On the other hand, the compel to flee can result in a chase... leaving one conflict for a different one, or splitting the conflict into two scenes or a single scene of jump cuts between two or more zones and/or two separate conflicts. Which can be, if done well, really nifty.

And if you compel away an NPC while others are present, the scene continues with the others having access to that fate point... essentially, they get 1 for being left behind... and if the fleeing one is already compromised by consequences or other compels such that they're no longer effective in scene, it;'s still a net benefit.
 

pemerton

Legend
Such as the GM saying, "Hmm, that 'terror of ghosts' is a problem since you called forth Bob... Compel to flee?"
Players all nod. "Ok, the svartalfar turns tail and boogies..." as the GM takes a fate point for the npc pool, and to be used by the devildogs he'd been leading.
They get it now... for NPCs, that's the NPC pool... but cannot spend it until next scene... but the NPC pool resets before the next scene.

<snip>

And if you compel away an NPC while others are present, the scene continues with the others having access to that fate point... essentially, they get 1 for being left behind... and if the fleeing one is already compromised by consequences or other compels such that they're no longer effective in scene, it;'s still a net benefit.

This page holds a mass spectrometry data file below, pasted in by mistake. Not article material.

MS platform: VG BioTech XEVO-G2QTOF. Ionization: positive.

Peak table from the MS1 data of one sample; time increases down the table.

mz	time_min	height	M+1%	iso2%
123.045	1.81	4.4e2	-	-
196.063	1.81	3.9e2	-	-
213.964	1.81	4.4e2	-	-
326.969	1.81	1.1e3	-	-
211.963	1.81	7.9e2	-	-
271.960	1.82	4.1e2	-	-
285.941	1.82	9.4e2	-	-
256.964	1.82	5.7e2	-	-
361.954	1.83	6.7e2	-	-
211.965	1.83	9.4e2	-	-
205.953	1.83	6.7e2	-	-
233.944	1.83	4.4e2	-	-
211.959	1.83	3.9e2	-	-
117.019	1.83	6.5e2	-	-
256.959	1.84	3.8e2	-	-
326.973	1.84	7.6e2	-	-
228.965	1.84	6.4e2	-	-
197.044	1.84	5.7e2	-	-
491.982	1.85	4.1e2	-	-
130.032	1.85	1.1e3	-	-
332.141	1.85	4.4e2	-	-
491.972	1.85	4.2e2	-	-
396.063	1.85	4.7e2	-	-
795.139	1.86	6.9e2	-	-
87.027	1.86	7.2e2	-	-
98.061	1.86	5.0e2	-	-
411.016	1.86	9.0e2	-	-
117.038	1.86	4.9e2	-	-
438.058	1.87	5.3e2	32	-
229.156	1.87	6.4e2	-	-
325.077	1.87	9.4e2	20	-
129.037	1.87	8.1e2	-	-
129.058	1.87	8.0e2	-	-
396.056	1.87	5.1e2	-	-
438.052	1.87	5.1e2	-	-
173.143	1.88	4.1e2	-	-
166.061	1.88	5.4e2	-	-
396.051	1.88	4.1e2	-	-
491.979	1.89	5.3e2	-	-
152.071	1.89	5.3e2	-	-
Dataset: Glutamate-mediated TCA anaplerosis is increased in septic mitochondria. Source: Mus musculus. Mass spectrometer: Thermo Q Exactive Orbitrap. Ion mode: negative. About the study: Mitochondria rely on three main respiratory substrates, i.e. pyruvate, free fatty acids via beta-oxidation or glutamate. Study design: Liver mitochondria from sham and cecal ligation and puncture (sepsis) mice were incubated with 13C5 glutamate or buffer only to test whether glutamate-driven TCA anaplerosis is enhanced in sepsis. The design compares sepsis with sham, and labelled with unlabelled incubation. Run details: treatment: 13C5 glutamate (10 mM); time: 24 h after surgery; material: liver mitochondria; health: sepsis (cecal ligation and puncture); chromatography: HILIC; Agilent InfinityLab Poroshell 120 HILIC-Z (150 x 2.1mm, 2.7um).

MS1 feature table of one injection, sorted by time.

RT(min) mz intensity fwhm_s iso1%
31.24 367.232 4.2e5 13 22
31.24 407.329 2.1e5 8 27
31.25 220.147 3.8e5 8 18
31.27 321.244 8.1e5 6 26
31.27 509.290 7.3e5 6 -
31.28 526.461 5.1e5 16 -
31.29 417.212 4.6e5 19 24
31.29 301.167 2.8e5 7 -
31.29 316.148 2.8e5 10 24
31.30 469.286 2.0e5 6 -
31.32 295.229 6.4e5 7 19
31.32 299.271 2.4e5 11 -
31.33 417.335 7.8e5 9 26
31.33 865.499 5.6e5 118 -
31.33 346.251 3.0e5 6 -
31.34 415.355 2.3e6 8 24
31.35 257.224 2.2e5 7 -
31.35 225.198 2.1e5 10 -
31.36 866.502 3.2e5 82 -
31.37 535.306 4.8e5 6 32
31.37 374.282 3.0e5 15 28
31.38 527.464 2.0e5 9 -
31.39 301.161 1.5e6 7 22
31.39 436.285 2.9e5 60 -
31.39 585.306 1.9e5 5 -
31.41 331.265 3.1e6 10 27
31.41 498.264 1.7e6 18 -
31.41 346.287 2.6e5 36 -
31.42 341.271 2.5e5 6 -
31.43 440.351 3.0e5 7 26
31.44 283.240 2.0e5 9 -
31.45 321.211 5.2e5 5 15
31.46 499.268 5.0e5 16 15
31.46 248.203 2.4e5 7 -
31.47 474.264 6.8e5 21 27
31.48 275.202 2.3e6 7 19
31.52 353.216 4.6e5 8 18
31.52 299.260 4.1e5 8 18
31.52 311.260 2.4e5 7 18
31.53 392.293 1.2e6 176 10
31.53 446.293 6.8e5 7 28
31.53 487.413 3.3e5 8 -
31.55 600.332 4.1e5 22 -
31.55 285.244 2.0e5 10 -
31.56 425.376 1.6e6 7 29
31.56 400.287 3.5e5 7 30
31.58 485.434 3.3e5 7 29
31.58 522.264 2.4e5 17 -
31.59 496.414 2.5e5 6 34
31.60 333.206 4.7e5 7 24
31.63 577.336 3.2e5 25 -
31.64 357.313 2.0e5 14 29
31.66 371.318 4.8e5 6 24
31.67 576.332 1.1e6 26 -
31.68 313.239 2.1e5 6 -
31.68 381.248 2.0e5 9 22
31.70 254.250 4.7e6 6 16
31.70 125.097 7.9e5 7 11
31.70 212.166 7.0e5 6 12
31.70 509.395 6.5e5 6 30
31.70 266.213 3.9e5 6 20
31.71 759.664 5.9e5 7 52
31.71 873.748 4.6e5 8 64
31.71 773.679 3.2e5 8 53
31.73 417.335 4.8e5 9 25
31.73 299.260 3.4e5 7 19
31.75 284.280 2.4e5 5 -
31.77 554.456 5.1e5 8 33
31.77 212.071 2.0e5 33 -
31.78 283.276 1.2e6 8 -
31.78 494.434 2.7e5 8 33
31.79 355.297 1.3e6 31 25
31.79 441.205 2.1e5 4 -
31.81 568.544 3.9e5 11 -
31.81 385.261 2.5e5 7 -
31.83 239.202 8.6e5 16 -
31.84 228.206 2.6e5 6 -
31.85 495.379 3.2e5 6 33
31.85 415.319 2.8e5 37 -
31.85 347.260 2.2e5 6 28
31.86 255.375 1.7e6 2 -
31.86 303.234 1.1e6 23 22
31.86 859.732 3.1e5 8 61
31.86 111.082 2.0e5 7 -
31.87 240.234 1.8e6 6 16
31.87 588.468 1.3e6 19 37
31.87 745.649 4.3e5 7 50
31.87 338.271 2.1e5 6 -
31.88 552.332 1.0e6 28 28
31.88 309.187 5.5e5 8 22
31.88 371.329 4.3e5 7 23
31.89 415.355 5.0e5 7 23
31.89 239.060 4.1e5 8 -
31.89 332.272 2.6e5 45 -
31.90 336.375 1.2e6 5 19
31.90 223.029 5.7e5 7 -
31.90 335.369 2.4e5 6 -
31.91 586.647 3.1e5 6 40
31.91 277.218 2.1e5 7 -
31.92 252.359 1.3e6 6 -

For a non-Fate player, can I ask for a clarification: if the point can't be spent until the next scene, how is helping the bolded NPCs? What am I missing?
 

Umbran

Mod Squad
Staff member
not exactly. They cannot spend it until next scene, but they get it now.
The wording is, "...you gain their fate point at the end of the scene."

This matters when you are using physical tokens (which is recommended, as the GM needs to be able to respond to how many fate points PCs have, and if they aren't visible, that gets awkward. If you hand out a token early, folks have to keep them separate and not mix them together, and that's not a great practical idea at the normal level of chaos at gaming tables.

They get it now... for NPCs, that's the NPC pool... but cannot spend it until next scene... but the NPC pool resets before the next scene.

"You reset to your default total, one per [PC], at the beginning of every scene.

There are two exceptions:

  • You accepted a compel that effectively ended the last scene or starts the next one. If that happens, take an extra fate point in the next scene.
  • You conceded a conflict to the [PC]s in the previous scene. If that happens, take the fate points you’d normally get for the concession into the next scene and add them to the default total."
And:

"Lenny has stated that he always intended for hostile invokes on NPCs to grant fate points to the GM for the next scene " (as quoted earlier).